Also known as: craniosynostosis, syndromic craniosynostosis.
What is Muenke syndrome?
When an infant is born, the bones that make up the skull are typically not joined together fully. Muenke syndrome is a condition that results in one or more of these bones closing early (called craniosynostosis) before birth. The effects of this vary widely even within families.
What causes Muenke syndrome?
Muenke syndrome is a genetic form of craniosynostosis which means it’s caused by a change (mutation) in a gene (FGFR3) that affects bone growth. Muenke syndrome can occur for the first time in a family or can be inherited from a parent who has Muenke syndrome. A person who has the condition will have a 50% chance of passing the condition to their children.
What are the symptoms of Muenke syndrome?
The prematurely joined skull bones lead to an abnormal/asymmetrical head or face shape with wide-set eyes (which may droop or bulge) and flattened cheekbones. The head may be large (megacephaly) or shaped like a “tower” or wide and flat. The pressure inside the skull may increase. About 30% of infants have developmental delay and some have problems with sight and hearing.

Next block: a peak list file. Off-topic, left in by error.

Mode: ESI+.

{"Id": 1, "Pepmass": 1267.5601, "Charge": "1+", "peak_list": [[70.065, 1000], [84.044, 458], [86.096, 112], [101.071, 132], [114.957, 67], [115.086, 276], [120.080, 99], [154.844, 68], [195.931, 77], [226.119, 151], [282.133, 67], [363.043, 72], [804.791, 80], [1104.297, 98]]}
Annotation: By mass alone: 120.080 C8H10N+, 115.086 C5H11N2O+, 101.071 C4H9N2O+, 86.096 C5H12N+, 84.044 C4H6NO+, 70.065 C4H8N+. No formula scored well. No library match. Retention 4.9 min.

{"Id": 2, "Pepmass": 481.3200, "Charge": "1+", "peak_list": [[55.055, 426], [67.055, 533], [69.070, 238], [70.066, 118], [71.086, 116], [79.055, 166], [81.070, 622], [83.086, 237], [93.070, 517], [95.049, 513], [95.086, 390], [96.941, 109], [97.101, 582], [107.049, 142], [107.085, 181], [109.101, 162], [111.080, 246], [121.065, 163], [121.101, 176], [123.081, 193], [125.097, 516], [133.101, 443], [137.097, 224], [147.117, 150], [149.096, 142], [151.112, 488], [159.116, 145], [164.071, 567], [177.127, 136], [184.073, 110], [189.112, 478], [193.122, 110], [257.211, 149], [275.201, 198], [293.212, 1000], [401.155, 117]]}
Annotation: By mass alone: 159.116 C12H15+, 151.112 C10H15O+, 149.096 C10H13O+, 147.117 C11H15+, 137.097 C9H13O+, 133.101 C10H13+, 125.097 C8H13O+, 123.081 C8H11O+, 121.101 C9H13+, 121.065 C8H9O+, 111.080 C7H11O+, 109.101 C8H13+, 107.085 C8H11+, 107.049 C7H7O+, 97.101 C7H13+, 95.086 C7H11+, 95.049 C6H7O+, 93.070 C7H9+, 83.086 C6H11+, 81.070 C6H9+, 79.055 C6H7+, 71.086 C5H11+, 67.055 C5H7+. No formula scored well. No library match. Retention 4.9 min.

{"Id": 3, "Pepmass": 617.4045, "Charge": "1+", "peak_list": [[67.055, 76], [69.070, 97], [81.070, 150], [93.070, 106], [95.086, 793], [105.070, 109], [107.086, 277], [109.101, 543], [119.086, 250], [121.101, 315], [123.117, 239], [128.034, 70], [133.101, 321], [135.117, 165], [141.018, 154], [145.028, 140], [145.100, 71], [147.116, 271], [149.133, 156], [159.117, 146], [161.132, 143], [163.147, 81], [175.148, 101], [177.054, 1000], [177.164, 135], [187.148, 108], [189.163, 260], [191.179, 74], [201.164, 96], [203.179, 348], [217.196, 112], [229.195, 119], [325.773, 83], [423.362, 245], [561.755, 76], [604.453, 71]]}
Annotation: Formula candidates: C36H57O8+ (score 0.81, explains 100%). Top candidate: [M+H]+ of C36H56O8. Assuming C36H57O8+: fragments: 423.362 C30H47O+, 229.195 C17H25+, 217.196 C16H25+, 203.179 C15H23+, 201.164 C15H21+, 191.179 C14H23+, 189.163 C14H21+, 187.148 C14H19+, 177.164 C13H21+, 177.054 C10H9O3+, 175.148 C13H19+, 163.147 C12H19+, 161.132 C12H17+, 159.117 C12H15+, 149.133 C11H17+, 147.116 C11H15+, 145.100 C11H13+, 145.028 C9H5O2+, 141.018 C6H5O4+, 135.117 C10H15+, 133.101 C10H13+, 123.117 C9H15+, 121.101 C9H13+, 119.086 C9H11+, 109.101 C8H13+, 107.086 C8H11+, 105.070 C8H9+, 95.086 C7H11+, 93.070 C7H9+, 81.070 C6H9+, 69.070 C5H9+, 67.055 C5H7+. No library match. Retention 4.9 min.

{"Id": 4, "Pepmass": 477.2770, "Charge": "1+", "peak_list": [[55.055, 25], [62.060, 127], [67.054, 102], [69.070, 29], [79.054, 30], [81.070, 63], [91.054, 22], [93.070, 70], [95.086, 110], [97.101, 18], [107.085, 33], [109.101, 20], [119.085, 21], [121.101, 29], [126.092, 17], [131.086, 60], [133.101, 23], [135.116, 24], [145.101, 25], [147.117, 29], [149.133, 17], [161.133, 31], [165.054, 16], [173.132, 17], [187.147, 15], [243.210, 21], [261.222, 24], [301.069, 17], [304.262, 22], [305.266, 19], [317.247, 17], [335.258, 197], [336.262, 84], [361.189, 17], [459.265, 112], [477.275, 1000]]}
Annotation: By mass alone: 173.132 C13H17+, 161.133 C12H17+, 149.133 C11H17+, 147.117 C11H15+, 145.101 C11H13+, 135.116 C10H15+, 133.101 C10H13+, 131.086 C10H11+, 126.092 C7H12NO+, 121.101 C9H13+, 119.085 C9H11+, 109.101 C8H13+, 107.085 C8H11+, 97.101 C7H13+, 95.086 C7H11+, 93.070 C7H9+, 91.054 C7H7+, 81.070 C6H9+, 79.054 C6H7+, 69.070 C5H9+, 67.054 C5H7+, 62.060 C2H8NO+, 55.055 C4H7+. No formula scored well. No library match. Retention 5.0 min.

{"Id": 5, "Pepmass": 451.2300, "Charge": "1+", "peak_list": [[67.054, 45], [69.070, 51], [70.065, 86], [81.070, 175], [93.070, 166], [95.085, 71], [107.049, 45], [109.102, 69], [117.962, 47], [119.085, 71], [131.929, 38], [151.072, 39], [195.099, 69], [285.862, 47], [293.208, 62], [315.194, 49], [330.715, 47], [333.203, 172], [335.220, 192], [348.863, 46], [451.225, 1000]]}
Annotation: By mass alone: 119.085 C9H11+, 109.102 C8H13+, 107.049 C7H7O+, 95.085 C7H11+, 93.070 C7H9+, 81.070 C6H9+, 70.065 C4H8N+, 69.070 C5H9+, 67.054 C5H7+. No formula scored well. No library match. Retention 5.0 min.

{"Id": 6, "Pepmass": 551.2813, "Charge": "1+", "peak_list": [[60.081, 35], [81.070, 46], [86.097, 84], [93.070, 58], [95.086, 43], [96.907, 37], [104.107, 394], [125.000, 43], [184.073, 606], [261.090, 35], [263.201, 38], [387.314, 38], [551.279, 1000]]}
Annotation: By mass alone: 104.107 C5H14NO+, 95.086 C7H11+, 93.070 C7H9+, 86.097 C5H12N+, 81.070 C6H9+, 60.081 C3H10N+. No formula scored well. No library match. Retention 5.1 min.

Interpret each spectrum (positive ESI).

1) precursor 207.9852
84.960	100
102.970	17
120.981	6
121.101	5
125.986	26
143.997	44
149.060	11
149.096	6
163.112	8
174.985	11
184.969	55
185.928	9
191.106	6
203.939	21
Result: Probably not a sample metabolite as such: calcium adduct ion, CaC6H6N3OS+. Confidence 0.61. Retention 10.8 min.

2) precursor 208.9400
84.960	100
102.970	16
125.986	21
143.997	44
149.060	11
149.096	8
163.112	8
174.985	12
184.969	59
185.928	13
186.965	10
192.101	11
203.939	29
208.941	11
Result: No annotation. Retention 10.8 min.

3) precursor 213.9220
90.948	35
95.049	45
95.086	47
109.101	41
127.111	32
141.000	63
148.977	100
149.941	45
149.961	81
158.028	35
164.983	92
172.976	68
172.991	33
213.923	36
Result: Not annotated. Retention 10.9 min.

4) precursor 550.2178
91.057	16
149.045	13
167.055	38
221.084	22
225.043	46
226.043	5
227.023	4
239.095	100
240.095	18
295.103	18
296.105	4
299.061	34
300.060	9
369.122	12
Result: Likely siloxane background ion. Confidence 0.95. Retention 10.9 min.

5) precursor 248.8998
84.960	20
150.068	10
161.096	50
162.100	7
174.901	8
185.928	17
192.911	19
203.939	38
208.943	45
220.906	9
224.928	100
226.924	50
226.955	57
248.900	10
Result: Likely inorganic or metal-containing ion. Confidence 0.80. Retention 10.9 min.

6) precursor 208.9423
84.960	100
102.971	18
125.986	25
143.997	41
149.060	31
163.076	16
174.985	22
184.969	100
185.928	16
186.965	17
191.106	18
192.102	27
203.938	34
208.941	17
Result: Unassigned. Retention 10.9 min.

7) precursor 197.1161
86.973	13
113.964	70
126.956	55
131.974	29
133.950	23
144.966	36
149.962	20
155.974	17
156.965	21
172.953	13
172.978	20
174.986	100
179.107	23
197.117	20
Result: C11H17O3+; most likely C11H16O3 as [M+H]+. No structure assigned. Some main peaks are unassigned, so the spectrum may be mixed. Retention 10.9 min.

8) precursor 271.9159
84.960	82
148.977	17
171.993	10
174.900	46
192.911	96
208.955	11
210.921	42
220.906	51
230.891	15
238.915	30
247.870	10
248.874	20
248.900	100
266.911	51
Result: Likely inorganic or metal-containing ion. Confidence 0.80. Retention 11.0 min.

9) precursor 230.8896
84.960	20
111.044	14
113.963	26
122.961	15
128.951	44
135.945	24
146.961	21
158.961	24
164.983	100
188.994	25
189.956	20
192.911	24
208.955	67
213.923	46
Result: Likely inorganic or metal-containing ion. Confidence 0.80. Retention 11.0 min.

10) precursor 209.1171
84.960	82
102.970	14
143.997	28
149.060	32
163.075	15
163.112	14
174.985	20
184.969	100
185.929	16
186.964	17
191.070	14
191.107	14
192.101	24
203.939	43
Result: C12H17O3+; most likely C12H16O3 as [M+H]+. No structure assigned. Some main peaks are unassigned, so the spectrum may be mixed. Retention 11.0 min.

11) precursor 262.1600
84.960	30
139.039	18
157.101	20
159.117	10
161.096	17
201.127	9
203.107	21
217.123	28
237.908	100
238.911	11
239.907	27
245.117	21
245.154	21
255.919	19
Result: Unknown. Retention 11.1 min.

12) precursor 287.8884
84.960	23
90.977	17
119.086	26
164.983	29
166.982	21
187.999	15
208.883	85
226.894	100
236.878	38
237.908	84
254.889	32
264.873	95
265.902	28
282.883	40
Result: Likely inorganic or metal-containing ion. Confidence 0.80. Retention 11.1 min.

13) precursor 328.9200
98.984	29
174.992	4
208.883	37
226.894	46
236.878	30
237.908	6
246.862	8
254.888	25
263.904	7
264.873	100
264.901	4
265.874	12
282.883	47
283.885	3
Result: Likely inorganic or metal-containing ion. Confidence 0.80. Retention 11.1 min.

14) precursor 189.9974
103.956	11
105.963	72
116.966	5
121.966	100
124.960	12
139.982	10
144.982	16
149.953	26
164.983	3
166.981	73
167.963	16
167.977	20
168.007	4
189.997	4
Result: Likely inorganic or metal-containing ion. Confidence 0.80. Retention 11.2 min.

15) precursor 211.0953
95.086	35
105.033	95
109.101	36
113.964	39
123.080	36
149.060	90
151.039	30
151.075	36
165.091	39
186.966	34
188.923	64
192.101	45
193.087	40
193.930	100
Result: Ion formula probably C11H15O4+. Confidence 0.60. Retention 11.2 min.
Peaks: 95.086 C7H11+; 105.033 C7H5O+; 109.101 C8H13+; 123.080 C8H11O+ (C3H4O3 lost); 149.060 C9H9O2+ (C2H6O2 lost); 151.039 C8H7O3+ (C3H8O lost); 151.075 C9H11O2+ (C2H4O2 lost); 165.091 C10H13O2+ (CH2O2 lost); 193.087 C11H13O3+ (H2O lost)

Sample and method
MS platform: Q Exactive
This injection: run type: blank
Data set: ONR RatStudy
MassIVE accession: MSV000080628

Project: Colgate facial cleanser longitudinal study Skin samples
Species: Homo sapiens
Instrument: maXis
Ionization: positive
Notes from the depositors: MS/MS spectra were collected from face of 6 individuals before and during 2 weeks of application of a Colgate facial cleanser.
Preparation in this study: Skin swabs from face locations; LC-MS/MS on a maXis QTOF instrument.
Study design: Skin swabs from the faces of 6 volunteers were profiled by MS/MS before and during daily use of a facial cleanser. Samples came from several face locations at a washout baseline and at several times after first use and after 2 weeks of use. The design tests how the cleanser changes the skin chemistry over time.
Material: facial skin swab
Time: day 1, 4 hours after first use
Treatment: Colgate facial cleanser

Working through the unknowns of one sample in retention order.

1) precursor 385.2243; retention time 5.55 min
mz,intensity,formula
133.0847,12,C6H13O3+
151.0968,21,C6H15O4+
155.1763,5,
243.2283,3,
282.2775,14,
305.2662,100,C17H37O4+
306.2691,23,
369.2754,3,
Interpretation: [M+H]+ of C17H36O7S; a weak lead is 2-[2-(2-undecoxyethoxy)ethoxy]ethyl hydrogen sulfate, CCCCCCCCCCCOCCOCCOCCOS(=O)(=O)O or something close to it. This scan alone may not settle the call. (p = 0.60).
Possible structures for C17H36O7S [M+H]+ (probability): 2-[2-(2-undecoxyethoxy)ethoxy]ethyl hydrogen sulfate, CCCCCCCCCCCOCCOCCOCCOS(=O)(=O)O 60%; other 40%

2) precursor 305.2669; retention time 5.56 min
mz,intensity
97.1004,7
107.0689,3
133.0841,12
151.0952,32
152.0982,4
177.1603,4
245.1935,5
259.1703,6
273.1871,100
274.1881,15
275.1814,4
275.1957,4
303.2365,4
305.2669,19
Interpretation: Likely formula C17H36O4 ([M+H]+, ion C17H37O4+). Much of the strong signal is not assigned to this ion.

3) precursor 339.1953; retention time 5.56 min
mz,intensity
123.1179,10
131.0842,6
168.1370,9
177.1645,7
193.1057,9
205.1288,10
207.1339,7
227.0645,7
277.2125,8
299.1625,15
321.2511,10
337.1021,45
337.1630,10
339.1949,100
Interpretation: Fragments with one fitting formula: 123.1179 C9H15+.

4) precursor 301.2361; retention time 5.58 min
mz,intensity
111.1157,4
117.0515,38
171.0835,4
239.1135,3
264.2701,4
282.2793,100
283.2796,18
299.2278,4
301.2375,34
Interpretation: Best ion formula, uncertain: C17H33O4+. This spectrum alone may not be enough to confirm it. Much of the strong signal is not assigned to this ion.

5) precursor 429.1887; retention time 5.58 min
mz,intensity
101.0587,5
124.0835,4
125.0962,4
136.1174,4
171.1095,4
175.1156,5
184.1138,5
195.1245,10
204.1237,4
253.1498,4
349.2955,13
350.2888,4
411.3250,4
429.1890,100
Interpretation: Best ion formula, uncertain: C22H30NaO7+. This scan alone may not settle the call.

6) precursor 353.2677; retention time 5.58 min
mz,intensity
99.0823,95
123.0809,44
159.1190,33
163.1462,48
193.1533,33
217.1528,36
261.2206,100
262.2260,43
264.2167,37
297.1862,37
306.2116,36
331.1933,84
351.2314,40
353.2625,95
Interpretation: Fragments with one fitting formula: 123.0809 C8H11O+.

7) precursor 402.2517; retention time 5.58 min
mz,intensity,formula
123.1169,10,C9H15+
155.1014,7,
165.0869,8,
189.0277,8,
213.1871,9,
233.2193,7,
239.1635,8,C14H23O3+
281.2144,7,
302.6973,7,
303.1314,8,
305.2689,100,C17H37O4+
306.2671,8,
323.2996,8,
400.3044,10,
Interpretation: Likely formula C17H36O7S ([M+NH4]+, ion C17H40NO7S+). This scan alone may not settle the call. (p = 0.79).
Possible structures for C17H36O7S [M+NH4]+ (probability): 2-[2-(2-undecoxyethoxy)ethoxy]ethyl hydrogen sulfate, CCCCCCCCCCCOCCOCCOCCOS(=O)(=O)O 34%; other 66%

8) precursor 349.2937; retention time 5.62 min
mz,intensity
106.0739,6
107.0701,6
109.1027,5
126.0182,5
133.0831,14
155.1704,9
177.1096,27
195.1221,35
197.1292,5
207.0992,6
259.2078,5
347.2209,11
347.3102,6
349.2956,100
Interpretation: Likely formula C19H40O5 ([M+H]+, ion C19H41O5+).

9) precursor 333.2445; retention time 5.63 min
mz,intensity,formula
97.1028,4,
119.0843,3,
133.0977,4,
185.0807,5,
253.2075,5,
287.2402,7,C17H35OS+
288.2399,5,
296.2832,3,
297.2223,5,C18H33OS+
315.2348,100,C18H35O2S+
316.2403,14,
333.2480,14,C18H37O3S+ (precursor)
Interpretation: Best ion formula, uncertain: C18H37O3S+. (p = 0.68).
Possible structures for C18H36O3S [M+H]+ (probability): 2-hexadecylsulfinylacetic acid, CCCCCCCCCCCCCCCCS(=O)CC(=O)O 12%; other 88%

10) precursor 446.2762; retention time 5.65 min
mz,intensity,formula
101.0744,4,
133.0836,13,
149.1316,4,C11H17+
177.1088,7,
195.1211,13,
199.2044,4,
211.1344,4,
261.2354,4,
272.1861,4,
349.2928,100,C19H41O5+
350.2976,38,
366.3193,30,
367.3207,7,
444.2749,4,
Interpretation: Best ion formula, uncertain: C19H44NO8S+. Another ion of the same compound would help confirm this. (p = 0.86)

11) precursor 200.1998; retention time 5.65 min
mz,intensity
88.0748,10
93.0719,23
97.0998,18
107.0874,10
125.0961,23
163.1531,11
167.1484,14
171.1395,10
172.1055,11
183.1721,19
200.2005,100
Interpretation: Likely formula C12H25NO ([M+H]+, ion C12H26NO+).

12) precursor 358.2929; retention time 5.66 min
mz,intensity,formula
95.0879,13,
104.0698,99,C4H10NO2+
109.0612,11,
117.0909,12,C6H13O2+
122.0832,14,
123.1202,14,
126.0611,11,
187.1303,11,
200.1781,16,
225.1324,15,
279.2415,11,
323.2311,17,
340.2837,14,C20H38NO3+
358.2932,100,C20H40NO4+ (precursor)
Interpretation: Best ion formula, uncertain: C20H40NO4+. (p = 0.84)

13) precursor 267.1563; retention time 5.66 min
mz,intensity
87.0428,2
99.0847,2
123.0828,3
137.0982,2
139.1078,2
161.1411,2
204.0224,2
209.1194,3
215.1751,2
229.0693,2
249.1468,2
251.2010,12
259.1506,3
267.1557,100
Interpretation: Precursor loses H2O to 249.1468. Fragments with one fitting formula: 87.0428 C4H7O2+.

What are Muenke syndrome care options?
There is no single treatment for Muenke syndrome. Craniosynotosis may require surgical correction. Other treatment is focused on managing specific symptoms as they occur.
Reviewed by: Mislen S Bauer, MD
This page was last updated on: July 06, 2021 01:05 PM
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When a baby has craniosynostosis, one or more of the bones of the skull are joined together by bone prematurely. This leads to problems depending on which, and how many sutures may have closed early.
When the sutures in the middle of the forehead of an infant close earlier than they should, it’s known as metopic synotosis. A triangular pointed skull is a noticeable sign of this condition.
Syndromic craniosynostosis is related to a genetic condition that causes premature fusion of the skull bones and other clinical features most often involving the head and face.